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When temperatures spike on an August afternoon, who wants to stand over a hot stove making dinner? Not me. I’d much rather be at the cutting board using my knife to create a cool salad, either as the main dinner event or a sideshow.
Salads don’t have to mean an unchanging diet of lettuce, tomatoes and cucumbers. They can be tossed together with a wide array of combinations—vegetables, fruits, cheeses, meats, nuts and seeds—each adding their own flavors and textures. And the possibilities expand with what you use to dress your salad, from a simple vinaigrette to a creamy emulsification.
Summer is the best time to eat fresh fruits and veggies, which are near the peak of their ripeness and flavor. So if the heat’s got you down, try cooling off with salad for supper.
Here’s a nice idea for a salad that’s refreshing and light. It comes from a cookbook filled with fresh ideas on vegetarian cuisine. Michael Natkin’s Herbivoracious (The Harvard Common Press, 2012) contains 150 original recipes combining flavors that work together in unexpected ways. One of these is a side salad that would pair well with a spicy entrée. I could not find Valencia oranges as the recipe called for and substituted naval oranges instead. The results were still quite tasty.
Half of 1 jicama
1 bunch radishes, trimmed and quartered
4 Valencia oranges, cut into supremes*, juice reserved
1/4 teaspoon kosher salt
Freshly ground black pepper
1 handful torn cilantro leaves, for garnish
Servings: 4. Serving size: 1/4 salad. Per serving: 75 calories, 1.6 g protein, 0.1 g fat, 18.7 g carbohydrates, 5 g dietary fiber, 151 mg sodium, 13.1 g sugars
*Making a Supreme
A supreme is a segment of a citrus fruit without any pith or membrane. To make supremes, first slice a half-inch off the top and bottom of a fruit. Stand fruit, one cut side down, on a cutting board and use a sharp knife to cut off the peel and pith (white portion), traveling from top to bottom and following the fruit’s contour. When all peel has been removed, hold the fruit over a bowl and slice in on both sides of a segment, as close as possible to the membrane. If segment doesn’t fall right out, a slight twist of the knife should remove it.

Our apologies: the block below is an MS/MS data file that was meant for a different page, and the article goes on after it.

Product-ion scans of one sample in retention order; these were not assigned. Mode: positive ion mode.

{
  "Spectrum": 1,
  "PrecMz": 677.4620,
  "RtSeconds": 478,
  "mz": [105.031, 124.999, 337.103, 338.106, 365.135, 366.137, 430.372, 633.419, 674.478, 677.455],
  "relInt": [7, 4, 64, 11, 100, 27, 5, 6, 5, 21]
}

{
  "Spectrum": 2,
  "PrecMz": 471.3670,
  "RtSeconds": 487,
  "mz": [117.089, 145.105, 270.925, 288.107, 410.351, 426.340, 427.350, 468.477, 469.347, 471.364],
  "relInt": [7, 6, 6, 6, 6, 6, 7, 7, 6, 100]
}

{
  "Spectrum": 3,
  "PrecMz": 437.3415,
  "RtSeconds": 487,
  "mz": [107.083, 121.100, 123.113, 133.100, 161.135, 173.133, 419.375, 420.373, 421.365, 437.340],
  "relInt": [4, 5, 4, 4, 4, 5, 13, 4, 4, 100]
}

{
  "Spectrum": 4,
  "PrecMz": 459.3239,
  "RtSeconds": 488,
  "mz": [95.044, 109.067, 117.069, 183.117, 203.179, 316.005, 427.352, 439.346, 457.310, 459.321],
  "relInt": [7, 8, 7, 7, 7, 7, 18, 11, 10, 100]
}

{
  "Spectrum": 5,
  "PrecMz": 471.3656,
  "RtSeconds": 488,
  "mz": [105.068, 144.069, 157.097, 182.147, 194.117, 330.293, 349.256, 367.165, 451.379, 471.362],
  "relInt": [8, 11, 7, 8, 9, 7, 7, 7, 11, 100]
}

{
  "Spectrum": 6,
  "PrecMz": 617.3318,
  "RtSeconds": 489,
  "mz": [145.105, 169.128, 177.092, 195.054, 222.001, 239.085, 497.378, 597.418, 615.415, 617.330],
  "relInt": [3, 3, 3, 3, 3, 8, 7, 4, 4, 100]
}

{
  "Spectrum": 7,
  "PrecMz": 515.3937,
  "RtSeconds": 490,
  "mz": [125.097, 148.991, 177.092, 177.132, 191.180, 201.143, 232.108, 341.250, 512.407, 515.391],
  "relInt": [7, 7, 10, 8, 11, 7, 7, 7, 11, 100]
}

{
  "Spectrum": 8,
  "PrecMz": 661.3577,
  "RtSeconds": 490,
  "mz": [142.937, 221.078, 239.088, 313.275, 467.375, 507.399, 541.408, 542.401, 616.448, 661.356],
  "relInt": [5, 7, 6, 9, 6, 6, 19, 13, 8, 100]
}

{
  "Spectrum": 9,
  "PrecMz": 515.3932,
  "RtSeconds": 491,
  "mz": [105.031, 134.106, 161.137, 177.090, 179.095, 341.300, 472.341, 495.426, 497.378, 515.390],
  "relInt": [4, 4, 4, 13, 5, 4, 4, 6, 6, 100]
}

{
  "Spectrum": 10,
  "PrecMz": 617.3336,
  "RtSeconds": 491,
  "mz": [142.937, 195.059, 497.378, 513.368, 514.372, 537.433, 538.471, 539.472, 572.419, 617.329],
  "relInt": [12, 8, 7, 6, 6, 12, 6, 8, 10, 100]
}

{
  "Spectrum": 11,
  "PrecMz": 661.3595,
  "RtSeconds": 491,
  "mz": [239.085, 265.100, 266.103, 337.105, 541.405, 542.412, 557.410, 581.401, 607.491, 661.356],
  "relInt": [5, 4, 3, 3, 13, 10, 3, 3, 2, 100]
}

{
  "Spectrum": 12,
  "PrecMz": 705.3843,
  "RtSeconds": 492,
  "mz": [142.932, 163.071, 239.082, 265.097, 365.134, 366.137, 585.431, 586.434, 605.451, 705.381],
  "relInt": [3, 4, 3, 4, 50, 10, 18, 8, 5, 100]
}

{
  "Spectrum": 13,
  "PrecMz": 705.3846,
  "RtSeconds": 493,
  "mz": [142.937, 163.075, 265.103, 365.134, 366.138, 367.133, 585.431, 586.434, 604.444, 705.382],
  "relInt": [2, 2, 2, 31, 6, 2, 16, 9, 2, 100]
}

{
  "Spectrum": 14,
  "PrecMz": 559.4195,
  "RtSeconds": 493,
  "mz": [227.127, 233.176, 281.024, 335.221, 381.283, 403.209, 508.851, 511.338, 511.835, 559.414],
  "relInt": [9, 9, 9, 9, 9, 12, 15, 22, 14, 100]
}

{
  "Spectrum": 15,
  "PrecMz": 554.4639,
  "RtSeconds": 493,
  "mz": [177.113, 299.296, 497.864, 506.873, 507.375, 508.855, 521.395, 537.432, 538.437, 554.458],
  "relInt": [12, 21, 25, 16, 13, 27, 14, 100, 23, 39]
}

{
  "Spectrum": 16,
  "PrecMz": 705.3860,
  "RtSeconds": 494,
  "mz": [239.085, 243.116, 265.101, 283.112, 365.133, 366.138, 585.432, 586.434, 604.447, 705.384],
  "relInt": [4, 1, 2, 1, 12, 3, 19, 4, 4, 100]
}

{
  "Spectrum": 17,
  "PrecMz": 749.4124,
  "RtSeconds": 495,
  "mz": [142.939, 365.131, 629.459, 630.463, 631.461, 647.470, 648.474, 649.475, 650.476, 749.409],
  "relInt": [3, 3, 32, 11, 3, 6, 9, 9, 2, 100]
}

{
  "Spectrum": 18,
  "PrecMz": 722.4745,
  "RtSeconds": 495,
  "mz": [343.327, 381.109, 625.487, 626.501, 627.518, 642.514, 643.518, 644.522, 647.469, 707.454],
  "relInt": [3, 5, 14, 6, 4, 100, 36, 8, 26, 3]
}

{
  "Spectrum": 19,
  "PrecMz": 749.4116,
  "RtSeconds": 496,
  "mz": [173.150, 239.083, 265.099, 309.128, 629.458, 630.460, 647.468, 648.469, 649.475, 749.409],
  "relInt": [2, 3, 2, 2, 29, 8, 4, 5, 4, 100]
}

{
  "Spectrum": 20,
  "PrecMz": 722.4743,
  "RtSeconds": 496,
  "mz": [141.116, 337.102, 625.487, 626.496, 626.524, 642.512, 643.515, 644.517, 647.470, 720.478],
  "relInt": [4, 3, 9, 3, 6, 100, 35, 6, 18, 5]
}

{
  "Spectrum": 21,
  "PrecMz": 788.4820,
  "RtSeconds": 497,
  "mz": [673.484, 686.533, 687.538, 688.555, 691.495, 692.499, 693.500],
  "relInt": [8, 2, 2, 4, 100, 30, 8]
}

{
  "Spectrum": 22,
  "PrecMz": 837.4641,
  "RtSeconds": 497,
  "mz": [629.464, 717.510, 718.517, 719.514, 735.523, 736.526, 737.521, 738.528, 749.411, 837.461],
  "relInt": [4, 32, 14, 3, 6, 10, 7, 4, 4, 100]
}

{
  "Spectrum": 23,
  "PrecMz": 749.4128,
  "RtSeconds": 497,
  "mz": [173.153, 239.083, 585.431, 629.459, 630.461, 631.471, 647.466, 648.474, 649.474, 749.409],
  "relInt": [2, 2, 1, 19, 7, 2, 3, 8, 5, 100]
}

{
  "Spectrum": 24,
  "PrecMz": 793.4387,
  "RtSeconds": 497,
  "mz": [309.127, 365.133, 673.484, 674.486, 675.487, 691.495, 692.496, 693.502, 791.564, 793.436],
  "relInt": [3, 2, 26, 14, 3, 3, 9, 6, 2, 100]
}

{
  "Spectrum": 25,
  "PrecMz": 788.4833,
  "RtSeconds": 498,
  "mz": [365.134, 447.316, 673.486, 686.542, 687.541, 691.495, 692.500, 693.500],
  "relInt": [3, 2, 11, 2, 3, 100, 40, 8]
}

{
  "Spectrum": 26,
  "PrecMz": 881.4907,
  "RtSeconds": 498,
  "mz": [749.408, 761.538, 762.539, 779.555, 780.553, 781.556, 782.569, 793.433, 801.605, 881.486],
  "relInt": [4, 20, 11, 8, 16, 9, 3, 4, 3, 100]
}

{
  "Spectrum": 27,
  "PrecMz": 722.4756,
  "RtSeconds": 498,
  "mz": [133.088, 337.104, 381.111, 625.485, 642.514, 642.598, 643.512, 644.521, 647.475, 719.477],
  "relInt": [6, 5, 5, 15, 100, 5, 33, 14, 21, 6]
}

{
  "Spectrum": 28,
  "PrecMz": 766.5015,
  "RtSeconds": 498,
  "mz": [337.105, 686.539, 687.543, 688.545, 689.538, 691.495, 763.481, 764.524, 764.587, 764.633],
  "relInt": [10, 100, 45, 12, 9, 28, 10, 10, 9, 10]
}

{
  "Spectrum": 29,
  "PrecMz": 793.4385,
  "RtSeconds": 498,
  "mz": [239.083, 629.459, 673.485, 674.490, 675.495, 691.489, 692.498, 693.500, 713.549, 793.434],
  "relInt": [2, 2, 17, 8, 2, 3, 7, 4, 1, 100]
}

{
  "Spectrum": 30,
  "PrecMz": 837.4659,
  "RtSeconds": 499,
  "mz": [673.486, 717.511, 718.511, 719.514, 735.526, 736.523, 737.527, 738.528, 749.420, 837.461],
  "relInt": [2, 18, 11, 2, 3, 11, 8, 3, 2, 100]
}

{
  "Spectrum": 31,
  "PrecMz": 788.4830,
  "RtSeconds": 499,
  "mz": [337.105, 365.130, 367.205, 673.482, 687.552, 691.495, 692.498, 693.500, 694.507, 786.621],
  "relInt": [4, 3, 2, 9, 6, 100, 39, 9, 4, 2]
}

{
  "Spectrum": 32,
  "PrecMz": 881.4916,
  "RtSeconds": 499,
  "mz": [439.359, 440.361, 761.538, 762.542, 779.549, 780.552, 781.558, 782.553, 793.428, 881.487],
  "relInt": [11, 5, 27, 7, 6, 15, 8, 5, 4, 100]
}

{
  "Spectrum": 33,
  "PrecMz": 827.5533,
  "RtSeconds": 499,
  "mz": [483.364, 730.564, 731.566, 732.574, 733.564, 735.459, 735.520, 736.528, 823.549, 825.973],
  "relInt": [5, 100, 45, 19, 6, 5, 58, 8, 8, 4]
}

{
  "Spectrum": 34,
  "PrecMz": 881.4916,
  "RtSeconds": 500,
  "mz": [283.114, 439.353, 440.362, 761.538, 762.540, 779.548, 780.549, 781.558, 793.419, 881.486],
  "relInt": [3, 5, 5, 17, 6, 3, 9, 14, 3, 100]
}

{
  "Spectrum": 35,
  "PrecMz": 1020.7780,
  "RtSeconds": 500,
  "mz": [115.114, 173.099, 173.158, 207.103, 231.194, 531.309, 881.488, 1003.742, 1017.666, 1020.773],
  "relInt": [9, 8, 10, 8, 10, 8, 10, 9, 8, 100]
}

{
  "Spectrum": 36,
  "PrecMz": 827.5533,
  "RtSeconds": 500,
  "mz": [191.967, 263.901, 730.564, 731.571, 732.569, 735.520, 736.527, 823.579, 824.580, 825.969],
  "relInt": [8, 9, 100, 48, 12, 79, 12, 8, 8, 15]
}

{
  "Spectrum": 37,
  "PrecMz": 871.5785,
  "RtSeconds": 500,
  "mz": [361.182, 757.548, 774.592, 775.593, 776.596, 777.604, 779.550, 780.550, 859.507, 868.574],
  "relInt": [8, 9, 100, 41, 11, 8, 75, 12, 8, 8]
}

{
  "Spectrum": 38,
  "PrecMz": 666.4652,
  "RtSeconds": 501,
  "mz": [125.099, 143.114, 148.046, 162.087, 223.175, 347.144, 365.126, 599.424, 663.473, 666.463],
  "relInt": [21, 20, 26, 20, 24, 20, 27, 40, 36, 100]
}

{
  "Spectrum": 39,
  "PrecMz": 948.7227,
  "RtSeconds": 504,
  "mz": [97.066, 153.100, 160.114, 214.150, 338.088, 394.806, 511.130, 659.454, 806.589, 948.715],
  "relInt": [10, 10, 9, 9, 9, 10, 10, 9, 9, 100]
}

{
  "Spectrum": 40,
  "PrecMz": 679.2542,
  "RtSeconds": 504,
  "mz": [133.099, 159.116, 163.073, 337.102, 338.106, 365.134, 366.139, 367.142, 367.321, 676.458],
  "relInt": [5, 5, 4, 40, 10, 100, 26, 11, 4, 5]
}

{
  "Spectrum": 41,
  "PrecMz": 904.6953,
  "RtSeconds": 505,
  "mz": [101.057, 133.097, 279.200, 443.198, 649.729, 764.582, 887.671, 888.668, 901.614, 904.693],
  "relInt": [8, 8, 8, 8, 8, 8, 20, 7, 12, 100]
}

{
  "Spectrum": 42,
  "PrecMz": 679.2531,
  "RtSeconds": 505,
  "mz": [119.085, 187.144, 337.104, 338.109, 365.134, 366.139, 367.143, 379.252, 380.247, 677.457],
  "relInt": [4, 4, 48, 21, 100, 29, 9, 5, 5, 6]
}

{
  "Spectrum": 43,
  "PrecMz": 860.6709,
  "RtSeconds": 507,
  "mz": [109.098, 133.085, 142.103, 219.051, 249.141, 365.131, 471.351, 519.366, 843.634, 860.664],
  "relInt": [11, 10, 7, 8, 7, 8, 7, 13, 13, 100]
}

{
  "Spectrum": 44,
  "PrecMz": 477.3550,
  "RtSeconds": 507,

When done, sections of fruit should be sitting in juice. Squeeze remaining peel and membrane to extract any remaining juice.
Note: If you are concerned about your knife technique, just use standard segments and squeeze a fifth orange for juice. Please, don’t hurt yourself.
Sharp Knife After a few uses, even the finest chef’s knives lose their edge. If your tomatoes look more like they’ve been crushed than sliced, consider having your knife professionally sharpened. And employ a honing implement before every use.
Salad Spinner If you’ve ever suffered through a soggy salad caused by greens that were washed but inadequately dried, you’ll agree this kitchen gadget is worth it. It consists of a basket with a mechanism for imparting centrifugal force that whirls away excess moisture, leaving lettuce crisp and dry.
Big Bowl Ever tried to toss a salad in too small a bowl? You probably ended up with more lettuce on the counter than in the container. Use a bowl of adequate size to make mixing easier.
Salad Tongs I love my pair of wooden salad servers that resemble bear claws. They make tossing and serving a breeze.
Old Jar If you like to mix your own dressings, there’s nothing wrong with recycling a glass jar to use as your container. (Just make sure the lid seals tight.)